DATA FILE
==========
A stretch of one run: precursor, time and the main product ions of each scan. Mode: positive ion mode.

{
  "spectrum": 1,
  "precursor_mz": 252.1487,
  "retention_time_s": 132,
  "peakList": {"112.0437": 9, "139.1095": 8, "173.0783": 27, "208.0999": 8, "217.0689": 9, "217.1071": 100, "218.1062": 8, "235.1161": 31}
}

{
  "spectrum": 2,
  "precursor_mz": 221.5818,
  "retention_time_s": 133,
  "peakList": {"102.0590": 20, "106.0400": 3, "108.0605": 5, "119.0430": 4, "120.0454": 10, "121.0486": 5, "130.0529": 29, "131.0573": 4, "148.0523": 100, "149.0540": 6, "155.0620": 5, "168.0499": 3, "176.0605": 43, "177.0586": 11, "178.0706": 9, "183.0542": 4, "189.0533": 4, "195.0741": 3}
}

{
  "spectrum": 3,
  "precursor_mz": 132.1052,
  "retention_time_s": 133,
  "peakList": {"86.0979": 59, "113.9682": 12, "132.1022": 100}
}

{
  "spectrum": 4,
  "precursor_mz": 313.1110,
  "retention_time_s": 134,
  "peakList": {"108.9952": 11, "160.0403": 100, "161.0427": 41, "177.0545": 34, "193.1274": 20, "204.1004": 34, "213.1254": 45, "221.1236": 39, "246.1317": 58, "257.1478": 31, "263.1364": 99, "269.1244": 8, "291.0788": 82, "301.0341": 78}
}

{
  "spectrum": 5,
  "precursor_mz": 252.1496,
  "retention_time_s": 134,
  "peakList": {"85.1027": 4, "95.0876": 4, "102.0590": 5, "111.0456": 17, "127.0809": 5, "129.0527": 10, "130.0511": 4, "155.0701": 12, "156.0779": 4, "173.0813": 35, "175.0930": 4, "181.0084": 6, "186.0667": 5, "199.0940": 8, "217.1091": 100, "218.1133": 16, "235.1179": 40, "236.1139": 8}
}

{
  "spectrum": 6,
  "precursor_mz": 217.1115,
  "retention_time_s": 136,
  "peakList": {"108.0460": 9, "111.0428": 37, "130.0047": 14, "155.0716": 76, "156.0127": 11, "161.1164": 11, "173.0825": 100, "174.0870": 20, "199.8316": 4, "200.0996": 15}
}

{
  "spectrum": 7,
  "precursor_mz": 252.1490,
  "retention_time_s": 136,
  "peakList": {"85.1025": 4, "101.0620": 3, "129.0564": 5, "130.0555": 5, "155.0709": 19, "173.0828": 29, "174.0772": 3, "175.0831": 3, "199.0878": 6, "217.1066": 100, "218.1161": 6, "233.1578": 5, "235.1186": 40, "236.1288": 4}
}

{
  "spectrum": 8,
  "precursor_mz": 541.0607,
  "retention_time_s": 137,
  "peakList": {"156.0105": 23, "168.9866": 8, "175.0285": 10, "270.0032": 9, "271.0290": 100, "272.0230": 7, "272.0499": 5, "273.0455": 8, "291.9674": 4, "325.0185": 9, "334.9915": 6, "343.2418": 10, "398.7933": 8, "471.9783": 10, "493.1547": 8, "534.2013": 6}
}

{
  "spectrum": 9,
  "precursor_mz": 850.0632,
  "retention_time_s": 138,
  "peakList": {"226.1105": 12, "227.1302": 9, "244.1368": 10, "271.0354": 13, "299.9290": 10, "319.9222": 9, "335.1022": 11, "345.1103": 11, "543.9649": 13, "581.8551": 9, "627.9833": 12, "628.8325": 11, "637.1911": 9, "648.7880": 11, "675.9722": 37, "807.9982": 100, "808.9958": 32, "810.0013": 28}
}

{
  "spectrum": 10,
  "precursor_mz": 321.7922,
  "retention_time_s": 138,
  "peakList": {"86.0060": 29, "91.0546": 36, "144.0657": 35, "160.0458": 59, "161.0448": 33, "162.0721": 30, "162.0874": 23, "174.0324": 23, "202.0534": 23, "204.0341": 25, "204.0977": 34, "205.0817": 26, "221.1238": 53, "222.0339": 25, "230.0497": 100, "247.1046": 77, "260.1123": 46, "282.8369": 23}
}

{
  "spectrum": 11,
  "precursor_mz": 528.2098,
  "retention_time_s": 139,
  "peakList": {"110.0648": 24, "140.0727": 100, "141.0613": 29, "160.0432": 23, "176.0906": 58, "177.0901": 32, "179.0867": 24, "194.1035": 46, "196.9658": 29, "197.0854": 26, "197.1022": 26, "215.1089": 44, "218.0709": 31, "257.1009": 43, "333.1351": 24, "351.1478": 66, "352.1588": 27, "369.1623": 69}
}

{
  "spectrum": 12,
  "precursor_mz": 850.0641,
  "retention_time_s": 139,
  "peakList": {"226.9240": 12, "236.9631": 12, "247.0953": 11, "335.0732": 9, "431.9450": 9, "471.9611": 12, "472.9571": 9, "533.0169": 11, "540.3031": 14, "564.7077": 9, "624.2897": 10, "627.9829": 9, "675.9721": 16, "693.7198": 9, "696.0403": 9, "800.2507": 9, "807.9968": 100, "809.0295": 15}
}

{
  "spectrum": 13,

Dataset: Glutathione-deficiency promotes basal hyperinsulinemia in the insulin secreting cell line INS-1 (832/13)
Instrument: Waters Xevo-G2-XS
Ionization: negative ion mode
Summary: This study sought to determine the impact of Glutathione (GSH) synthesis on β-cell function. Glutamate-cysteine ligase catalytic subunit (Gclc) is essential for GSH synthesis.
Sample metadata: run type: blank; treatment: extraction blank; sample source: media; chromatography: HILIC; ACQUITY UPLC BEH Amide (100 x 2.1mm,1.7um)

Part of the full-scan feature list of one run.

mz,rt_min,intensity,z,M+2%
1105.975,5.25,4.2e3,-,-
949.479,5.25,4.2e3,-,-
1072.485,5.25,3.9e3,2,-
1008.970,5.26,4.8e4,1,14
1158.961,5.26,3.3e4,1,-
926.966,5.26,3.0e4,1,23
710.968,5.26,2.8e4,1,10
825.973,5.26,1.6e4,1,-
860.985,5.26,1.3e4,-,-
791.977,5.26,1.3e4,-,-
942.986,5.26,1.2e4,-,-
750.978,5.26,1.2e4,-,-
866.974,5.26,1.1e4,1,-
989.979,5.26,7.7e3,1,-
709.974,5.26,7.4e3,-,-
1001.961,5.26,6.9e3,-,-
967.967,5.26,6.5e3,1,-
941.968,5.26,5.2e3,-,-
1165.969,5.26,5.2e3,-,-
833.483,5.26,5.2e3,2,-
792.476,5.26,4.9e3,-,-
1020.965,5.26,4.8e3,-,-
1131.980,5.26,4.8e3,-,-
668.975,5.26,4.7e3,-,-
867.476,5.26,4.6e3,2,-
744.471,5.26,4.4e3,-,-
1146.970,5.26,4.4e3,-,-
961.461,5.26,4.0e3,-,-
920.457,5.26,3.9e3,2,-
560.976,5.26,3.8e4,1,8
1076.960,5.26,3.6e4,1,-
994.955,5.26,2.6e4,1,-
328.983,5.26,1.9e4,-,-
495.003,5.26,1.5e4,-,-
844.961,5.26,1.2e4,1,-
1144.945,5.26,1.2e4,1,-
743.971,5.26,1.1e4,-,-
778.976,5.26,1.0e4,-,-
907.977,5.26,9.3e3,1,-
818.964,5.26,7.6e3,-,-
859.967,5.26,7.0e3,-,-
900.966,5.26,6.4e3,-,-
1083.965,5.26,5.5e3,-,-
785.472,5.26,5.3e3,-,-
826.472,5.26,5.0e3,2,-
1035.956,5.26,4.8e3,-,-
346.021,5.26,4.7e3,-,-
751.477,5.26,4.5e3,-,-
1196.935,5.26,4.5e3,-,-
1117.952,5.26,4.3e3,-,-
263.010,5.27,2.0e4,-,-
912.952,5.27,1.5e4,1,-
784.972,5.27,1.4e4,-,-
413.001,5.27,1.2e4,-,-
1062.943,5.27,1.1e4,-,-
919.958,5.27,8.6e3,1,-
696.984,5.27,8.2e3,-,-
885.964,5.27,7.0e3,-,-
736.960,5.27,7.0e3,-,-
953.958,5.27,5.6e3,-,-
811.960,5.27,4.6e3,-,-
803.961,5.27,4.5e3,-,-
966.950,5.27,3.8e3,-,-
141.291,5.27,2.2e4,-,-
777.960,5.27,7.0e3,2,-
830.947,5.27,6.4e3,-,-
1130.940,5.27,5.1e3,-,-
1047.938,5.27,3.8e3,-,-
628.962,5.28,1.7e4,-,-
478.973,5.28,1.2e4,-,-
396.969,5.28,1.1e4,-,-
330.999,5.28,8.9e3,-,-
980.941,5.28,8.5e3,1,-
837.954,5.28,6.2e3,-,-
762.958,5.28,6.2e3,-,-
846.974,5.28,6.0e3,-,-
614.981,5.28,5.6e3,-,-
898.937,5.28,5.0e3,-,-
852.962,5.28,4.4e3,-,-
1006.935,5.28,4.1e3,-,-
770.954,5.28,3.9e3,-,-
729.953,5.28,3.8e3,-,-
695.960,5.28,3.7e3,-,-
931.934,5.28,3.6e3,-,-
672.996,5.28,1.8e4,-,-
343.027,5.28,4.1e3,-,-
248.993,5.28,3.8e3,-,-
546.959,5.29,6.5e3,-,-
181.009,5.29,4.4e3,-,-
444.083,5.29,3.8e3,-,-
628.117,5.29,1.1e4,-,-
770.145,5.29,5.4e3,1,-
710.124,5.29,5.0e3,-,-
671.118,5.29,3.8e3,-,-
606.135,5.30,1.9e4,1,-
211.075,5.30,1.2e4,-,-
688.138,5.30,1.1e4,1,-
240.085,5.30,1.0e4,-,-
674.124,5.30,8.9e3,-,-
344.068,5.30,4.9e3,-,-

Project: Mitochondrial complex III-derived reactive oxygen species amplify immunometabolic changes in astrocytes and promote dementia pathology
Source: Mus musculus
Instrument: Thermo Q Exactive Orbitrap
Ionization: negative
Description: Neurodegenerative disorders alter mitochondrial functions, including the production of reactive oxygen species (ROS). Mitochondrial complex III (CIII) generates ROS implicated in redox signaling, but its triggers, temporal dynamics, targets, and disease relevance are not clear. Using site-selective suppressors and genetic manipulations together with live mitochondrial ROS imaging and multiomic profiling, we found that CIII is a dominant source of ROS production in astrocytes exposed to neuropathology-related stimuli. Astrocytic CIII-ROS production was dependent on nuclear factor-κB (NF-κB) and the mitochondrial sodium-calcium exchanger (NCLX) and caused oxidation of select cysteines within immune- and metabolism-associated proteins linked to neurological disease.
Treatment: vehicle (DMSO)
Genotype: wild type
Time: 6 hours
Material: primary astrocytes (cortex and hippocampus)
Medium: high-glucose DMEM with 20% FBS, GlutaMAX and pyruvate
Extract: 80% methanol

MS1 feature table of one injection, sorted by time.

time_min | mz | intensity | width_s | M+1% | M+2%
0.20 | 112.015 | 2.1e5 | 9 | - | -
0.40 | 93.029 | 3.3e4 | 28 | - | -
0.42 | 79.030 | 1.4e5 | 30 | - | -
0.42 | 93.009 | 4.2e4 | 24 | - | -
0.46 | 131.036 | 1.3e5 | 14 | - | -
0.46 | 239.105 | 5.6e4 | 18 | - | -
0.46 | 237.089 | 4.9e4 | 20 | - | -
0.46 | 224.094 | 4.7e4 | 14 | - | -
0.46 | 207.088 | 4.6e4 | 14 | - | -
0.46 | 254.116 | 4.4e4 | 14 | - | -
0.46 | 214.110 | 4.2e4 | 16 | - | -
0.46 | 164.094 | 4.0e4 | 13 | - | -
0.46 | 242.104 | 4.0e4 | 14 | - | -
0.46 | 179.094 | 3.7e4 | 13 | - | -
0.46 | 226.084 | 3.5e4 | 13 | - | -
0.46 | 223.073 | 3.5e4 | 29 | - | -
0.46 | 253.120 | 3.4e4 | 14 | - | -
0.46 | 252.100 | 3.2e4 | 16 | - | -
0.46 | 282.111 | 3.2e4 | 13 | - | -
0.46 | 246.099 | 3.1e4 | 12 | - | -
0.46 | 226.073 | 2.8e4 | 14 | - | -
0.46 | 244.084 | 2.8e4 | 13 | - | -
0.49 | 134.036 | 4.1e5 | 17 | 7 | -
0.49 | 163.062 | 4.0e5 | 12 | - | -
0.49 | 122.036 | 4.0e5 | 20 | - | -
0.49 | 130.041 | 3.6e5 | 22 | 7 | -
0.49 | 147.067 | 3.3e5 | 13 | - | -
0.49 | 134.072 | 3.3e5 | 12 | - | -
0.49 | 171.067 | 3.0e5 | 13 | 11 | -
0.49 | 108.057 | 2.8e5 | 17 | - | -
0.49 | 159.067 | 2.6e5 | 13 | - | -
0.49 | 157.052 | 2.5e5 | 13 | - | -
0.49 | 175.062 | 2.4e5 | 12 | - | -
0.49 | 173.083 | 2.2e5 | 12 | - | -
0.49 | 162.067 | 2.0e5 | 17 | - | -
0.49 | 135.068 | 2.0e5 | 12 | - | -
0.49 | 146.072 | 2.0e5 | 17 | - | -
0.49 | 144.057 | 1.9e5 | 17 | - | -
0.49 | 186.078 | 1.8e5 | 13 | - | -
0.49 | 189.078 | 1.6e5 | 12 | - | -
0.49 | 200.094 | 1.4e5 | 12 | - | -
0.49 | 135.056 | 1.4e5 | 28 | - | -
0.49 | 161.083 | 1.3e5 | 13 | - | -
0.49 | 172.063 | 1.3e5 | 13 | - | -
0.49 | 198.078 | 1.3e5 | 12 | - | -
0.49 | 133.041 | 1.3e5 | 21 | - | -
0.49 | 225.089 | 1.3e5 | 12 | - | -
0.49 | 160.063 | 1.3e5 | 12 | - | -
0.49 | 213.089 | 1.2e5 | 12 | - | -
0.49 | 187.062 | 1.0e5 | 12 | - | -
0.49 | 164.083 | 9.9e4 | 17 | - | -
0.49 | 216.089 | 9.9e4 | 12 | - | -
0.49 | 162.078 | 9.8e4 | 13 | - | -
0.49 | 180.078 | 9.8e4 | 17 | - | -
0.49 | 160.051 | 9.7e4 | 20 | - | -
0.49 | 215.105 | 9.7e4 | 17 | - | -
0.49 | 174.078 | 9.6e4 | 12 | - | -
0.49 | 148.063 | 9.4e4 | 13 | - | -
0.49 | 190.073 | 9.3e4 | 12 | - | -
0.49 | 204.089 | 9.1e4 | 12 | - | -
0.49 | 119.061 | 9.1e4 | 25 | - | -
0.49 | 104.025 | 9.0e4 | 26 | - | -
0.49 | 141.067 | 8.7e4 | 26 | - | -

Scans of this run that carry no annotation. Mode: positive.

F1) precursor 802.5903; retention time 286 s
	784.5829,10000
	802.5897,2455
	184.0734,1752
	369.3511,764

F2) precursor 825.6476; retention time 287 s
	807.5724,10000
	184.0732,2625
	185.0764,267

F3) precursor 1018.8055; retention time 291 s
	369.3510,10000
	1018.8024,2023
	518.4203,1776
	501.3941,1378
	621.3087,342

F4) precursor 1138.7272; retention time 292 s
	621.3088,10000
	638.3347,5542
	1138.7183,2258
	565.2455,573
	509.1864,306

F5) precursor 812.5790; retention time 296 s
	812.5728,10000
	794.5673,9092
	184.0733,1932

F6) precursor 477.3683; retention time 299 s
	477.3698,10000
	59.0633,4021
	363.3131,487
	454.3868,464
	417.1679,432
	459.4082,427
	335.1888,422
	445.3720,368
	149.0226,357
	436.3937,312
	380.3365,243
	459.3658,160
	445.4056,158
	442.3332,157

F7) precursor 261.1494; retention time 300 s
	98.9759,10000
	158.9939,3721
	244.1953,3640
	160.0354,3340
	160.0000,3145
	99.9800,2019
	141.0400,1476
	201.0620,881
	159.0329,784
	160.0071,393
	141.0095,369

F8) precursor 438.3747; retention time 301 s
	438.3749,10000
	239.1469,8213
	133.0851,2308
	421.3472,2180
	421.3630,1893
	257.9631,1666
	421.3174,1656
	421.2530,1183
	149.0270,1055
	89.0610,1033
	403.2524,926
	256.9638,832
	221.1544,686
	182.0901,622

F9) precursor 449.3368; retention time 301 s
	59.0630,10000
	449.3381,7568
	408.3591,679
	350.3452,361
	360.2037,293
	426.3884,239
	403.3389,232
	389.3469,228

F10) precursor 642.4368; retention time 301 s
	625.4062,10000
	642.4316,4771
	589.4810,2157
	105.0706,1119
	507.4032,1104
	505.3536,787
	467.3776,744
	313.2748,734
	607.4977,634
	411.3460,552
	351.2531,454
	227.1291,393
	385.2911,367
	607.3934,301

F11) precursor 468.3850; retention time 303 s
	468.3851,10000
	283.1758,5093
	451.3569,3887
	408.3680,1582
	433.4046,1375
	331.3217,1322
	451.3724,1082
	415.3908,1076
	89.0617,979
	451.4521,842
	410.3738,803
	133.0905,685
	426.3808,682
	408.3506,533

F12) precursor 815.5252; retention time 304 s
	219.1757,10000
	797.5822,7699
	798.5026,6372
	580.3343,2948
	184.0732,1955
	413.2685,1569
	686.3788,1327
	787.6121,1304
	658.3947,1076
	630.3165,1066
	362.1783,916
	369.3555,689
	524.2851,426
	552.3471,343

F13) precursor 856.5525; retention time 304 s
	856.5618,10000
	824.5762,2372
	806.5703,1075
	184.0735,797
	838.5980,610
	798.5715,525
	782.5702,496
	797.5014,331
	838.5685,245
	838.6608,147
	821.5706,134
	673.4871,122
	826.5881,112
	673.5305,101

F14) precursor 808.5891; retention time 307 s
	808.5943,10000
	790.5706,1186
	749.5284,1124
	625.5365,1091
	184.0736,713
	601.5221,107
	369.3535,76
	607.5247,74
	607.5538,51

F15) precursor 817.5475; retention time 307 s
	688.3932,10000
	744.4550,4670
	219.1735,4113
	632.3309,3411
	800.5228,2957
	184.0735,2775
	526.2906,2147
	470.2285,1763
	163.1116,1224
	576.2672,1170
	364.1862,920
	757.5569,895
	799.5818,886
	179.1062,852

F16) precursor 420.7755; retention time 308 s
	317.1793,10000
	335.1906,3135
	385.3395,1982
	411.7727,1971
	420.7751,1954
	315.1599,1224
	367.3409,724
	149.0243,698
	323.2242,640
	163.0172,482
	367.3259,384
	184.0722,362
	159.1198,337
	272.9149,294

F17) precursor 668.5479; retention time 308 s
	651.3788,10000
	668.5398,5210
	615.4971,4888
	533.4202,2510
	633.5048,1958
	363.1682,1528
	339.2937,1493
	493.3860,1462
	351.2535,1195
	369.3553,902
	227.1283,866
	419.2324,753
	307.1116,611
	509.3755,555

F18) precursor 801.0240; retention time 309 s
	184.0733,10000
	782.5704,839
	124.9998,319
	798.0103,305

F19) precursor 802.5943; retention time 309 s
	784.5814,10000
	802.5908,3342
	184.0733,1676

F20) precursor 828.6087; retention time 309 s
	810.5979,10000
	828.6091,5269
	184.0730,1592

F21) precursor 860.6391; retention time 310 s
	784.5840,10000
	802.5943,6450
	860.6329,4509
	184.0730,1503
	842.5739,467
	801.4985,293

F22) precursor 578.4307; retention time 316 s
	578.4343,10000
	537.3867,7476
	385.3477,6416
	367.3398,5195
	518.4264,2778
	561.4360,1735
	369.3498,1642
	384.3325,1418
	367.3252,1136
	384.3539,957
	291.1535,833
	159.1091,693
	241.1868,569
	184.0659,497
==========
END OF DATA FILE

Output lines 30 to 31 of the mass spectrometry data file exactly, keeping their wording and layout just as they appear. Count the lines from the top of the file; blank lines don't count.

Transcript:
  "peakList": {"85.1027": 4, "95.0876": 4, "102.0590": 5, "111.0456": 17, "127.0809": 5, "129.0527": 10, "130.0511": 4, "155.0701": 12, "156.0779": 4, "173.0813": 35, "175.0930": 4, "181.0084": 6, "186.0667": 5, "199.0940": 8, "217.1091": 100, "218.1133": 16, "235.1179": 40, "236.1139": 8}
}